Les droits de l'homme numérique

ABOU DABI – Nous avons créé un monde en ligne dont l'immensité dépasse notre compréhension. Pour vous faire une idée de son ampleur, imaginez ceci : en 2012, le nouveau système d'adresses Internet IPv6, a créé plus de 340 trillions de trillions de trillions (3,4 x 1038) d'adresses, soit environ 4,8 x 1028 adresses pour chaque personne sur terre. Cela devrait suffire à desservir les cinq milliards d'appareils qui se connectent actuellement à Internet et les 22 milliards d'appareils prévus pour 2020.

La partie la plus difficile de l'explosion de la connectivité n'est pas de créer de la capacité, mais la façon dont elle doit être gérée. Nous devons répondre à de graves questions sur notre mode de vie. Tout le monde doit-il être connecté en permanence à tout ? Qui détient quelles données, comment les informations doivent-elles être rendues publiques ? Est-il possible et souhaitable de réglementer sur l'utilisation des données ? Si oui, comment ? Et quel rôle le gouvernement, les entreprises et les utilisateurs ordinaires d'Internet vont-ils jouer dans la résolution de ces problèmes ?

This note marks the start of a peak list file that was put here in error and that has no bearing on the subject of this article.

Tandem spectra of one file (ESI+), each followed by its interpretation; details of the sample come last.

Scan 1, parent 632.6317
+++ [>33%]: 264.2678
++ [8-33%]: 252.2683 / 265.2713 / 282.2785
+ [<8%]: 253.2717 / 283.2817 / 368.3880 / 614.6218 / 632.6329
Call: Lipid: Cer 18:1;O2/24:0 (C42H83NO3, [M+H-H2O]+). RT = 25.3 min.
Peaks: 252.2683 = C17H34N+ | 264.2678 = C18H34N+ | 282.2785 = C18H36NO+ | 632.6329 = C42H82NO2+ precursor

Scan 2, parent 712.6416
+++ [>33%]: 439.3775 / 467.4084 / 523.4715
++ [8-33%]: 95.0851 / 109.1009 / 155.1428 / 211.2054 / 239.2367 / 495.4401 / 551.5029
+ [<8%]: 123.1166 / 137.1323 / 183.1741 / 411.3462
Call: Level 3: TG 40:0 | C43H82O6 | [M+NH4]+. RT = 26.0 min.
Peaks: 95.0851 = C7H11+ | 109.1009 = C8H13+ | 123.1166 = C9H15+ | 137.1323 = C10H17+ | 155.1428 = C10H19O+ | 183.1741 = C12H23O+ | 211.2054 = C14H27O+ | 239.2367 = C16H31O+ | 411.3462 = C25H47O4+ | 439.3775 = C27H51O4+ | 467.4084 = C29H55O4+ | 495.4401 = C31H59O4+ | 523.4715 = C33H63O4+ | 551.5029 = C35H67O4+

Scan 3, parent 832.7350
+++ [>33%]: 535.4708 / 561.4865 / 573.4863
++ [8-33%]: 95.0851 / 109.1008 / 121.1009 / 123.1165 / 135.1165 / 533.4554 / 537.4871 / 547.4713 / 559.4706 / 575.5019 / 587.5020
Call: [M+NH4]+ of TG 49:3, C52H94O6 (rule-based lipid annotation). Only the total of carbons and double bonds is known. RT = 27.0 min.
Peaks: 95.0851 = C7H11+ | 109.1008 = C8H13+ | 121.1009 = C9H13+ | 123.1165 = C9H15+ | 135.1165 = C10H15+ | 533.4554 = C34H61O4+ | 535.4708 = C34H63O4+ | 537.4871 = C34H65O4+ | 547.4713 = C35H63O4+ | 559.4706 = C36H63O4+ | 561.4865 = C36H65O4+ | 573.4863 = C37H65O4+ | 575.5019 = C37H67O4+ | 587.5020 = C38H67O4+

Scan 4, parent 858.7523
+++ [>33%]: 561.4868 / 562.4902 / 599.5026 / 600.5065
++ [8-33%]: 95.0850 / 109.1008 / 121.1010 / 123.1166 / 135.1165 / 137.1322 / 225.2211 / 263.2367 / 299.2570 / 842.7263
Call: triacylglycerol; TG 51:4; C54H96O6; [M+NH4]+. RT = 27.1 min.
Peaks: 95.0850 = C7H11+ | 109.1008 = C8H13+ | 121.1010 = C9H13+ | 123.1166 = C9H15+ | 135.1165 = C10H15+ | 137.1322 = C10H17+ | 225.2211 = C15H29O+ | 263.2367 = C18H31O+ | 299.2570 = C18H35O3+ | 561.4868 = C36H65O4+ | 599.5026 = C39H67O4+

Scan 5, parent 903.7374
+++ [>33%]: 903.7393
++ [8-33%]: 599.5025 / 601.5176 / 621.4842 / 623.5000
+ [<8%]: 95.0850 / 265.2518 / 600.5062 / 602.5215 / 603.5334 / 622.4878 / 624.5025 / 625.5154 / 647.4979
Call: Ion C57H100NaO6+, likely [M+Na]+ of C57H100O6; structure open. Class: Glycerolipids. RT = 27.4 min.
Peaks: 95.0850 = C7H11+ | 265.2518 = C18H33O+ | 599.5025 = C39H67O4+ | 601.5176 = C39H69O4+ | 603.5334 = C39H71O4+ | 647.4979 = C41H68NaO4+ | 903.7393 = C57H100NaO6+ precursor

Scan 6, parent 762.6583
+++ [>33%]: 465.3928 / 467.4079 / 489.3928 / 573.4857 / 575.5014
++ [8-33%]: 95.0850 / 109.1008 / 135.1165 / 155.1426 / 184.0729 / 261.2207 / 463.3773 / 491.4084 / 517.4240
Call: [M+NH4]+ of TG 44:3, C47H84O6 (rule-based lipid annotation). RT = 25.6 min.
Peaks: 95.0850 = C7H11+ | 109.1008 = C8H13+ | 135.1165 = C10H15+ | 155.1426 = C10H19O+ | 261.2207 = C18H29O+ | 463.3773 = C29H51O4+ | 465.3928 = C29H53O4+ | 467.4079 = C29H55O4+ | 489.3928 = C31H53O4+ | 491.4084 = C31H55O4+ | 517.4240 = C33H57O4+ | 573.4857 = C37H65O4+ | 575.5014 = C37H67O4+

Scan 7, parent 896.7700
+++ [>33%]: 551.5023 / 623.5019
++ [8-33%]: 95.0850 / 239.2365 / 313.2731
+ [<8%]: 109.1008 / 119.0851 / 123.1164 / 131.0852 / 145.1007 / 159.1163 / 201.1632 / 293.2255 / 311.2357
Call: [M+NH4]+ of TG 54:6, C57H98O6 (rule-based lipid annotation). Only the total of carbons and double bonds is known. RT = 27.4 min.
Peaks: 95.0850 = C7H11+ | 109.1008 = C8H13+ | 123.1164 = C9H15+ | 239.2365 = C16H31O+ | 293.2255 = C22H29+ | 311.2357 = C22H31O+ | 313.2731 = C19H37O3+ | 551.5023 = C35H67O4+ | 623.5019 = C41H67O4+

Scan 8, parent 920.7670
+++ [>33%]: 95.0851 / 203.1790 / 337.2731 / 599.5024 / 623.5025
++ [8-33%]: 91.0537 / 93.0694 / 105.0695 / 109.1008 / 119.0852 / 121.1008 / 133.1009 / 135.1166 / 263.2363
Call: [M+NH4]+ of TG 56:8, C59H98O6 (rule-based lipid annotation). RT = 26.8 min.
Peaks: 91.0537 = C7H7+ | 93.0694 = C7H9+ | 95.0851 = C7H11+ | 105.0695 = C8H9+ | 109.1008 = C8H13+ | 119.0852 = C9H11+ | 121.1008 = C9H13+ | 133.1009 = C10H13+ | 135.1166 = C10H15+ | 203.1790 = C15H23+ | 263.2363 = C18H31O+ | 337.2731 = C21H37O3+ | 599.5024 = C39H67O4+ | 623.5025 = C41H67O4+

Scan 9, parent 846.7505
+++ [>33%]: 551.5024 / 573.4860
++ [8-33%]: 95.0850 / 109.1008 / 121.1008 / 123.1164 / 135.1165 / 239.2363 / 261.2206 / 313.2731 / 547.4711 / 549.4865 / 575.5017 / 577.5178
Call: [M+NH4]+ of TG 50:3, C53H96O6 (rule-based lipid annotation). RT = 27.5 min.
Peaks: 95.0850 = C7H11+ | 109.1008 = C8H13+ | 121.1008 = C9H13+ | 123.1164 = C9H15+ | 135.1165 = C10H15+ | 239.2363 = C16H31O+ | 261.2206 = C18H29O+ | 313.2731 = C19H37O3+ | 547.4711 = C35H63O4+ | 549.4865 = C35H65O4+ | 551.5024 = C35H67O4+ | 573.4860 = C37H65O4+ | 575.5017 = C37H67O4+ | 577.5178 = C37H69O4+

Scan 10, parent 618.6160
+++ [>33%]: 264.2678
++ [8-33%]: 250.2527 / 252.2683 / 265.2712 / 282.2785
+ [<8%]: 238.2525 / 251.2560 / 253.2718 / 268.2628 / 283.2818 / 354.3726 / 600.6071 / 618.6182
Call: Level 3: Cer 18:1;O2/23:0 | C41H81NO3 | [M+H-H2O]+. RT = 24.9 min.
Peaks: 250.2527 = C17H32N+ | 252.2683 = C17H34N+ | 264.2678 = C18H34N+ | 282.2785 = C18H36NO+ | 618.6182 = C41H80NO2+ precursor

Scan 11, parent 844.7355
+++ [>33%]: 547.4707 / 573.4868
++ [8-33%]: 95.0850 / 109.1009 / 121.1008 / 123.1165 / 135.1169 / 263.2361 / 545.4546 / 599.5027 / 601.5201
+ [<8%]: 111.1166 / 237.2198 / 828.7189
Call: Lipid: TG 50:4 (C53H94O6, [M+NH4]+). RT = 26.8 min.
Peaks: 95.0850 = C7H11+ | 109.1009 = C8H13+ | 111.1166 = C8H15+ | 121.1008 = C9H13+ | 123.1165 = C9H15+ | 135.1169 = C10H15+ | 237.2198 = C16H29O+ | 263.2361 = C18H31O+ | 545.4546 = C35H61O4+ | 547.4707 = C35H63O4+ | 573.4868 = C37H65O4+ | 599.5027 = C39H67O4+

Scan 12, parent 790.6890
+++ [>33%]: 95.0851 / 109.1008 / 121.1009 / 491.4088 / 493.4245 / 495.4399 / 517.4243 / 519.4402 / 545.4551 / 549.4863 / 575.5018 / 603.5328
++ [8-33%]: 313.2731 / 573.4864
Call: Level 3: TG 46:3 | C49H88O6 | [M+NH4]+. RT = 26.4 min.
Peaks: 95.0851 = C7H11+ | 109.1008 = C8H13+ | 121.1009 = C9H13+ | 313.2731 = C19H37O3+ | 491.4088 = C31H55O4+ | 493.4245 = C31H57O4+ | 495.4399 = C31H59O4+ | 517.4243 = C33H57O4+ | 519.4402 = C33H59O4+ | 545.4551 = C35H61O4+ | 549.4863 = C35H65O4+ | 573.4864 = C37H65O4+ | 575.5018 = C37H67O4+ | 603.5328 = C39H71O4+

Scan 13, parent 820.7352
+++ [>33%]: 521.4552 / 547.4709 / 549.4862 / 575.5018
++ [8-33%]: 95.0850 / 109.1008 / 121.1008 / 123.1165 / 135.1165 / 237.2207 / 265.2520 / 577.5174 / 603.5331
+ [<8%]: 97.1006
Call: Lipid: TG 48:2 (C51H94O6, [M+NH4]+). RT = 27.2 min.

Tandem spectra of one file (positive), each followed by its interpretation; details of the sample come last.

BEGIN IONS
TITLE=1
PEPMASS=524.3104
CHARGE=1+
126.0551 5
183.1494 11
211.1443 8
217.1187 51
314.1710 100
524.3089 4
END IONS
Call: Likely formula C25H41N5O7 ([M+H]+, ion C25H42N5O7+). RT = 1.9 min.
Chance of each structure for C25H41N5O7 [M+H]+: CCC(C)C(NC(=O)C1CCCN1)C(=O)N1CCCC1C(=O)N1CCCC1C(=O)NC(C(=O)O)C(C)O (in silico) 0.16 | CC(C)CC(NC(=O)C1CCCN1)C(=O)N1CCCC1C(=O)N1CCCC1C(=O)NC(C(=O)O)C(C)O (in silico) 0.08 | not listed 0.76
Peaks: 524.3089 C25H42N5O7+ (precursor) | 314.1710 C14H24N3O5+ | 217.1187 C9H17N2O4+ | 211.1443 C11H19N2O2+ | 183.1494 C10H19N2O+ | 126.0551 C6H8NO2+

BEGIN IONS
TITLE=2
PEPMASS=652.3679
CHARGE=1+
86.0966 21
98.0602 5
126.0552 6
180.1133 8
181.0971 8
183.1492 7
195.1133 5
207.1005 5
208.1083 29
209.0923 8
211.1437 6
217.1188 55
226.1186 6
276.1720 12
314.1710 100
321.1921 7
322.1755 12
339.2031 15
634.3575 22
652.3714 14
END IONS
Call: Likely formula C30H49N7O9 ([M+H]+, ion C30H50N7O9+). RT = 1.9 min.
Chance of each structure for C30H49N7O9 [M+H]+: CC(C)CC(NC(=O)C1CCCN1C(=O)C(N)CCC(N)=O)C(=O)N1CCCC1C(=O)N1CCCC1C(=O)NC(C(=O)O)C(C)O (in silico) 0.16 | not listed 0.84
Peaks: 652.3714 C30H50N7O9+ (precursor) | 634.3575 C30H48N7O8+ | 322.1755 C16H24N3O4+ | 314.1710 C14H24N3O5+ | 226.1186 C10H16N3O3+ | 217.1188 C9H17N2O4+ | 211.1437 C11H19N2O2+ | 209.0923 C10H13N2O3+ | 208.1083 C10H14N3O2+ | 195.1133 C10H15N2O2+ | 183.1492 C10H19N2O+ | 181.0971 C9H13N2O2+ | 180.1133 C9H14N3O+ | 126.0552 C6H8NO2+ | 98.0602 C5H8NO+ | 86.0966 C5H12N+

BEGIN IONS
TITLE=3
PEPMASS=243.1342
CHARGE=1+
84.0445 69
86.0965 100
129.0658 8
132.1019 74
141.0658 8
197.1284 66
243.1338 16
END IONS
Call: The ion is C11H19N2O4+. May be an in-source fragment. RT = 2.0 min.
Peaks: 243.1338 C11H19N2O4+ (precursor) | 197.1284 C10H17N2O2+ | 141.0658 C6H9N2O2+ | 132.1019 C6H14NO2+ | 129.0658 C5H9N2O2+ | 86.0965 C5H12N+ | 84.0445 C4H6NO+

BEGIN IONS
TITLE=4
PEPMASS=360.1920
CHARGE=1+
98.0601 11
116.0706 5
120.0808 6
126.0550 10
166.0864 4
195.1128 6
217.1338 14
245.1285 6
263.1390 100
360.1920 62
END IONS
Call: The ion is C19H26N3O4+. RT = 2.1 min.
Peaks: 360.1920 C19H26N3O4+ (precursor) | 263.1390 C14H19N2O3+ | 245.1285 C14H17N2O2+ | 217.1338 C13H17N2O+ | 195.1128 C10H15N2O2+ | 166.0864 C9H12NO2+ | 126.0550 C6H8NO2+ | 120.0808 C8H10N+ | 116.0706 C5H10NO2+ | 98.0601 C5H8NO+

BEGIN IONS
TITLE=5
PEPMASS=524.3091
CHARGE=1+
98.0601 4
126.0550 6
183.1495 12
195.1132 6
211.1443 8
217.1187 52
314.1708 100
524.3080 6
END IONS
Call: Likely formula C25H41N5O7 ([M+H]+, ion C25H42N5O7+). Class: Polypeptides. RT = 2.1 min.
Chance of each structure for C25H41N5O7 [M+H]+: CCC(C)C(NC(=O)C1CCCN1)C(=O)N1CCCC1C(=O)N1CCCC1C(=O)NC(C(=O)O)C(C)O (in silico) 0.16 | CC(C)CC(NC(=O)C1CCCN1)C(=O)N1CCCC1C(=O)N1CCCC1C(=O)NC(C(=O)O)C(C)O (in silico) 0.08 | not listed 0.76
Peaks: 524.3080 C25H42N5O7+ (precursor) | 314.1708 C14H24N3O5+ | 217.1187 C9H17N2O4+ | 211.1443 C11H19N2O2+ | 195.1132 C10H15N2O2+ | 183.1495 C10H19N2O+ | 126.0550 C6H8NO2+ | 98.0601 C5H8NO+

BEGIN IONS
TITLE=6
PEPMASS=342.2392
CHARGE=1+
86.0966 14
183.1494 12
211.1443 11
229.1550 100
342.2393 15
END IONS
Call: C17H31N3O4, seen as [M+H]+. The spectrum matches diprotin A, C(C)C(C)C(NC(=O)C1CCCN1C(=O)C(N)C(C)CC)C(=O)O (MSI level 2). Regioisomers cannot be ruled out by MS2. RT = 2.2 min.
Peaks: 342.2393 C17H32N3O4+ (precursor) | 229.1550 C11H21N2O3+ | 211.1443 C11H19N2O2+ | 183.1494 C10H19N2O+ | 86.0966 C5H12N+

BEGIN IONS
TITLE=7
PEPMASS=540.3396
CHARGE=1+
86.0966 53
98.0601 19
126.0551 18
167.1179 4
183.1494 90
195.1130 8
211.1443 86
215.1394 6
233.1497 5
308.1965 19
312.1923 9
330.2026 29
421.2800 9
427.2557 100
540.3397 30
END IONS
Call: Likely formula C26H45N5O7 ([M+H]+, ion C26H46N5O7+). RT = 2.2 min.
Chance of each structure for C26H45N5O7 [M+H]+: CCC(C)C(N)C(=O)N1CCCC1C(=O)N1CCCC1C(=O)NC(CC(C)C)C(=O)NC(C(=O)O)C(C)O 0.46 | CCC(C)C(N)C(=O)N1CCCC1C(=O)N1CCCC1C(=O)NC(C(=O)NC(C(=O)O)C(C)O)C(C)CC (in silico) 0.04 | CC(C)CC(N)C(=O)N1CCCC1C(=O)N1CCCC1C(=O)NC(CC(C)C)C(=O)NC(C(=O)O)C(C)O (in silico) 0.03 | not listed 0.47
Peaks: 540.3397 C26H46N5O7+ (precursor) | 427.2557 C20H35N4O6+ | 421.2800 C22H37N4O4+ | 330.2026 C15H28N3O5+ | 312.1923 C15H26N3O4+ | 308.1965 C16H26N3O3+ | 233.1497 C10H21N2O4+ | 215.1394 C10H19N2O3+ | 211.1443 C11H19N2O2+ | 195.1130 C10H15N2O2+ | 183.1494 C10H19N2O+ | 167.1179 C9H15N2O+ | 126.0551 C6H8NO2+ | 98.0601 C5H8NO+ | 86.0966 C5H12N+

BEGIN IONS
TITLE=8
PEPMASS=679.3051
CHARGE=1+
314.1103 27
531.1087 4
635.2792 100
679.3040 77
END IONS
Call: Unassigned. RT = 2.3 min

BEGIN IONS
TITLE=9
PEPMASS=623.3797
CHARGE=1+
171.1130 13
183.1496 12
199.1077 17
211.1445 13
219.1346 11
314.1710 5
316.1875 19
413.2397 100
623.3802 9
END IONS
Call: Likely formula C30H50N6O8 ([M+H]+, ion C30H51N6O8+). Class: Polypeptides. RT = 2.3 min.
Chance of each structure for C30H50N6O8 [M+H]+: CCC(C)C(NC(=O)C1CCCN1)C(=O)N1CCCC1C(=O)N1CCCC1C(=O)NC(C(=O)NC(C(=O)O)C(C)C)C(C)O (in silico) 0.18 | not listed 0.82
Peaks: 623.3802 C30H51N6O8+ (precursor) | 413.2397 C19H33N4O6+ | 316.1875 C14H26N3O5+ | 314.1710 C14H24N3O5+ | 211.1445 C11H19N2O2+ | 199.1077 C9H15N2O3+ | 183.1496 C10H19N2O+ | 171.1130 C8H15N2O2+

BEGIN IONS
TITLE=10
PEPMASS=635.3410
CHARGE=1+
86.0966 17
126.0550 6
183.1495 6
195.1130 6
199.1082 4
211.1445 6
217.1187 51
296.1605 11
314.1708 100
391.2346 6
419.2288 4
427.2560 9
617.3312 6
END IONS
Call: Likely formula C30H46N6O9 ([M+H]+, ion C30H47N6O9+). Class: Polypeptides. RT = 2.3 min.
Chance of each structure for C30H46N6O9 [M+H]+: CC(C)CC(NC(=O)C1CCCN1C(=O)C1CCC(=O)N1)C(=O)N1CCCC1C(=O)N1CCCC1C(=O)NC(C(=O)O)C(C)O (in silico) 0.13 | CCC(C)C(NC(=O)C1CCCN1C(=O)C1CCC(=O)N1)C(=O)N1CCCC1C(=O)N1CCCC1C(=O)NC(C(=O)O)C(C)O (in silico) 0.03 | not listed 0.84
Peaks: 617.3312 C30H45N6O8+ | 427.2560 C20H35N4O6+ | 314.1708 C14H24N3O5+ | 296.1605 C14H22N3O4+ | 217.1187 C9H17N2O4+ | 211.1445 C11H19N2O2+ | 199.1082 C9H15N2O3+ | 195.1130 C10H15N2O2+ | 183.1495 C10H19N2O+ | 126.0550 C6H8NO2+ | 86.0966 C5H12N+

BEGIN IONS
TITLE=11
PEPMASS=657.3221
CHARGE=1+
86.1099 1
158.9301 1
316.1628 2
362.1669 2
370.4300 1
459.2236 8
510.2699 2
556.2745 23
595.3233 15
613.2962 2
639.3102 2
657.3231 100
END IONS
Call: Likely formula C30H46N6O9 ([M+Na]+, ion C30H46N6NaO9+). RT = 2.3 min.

Ces questions ne peuvent plus être ignorées. Alors que le monde virtuel se développe, il en va de même des abus de confiance et du détournement de données personnelles. La surveillance a fait grandir le malaise de l'opinion publique, voire la paranoïa, vis-à-vis des agences gouvernementales. Les entreprises privées qui négocient les données personnelles ont incité le lancement d'un mouvement pour « récupérer sa vie privée ». Comme l'a fait remarquer un représentant à un récent débat du Forum Economique Mondial : « Plus nous nous connectons, plus nous renonçons à notre vie privée. »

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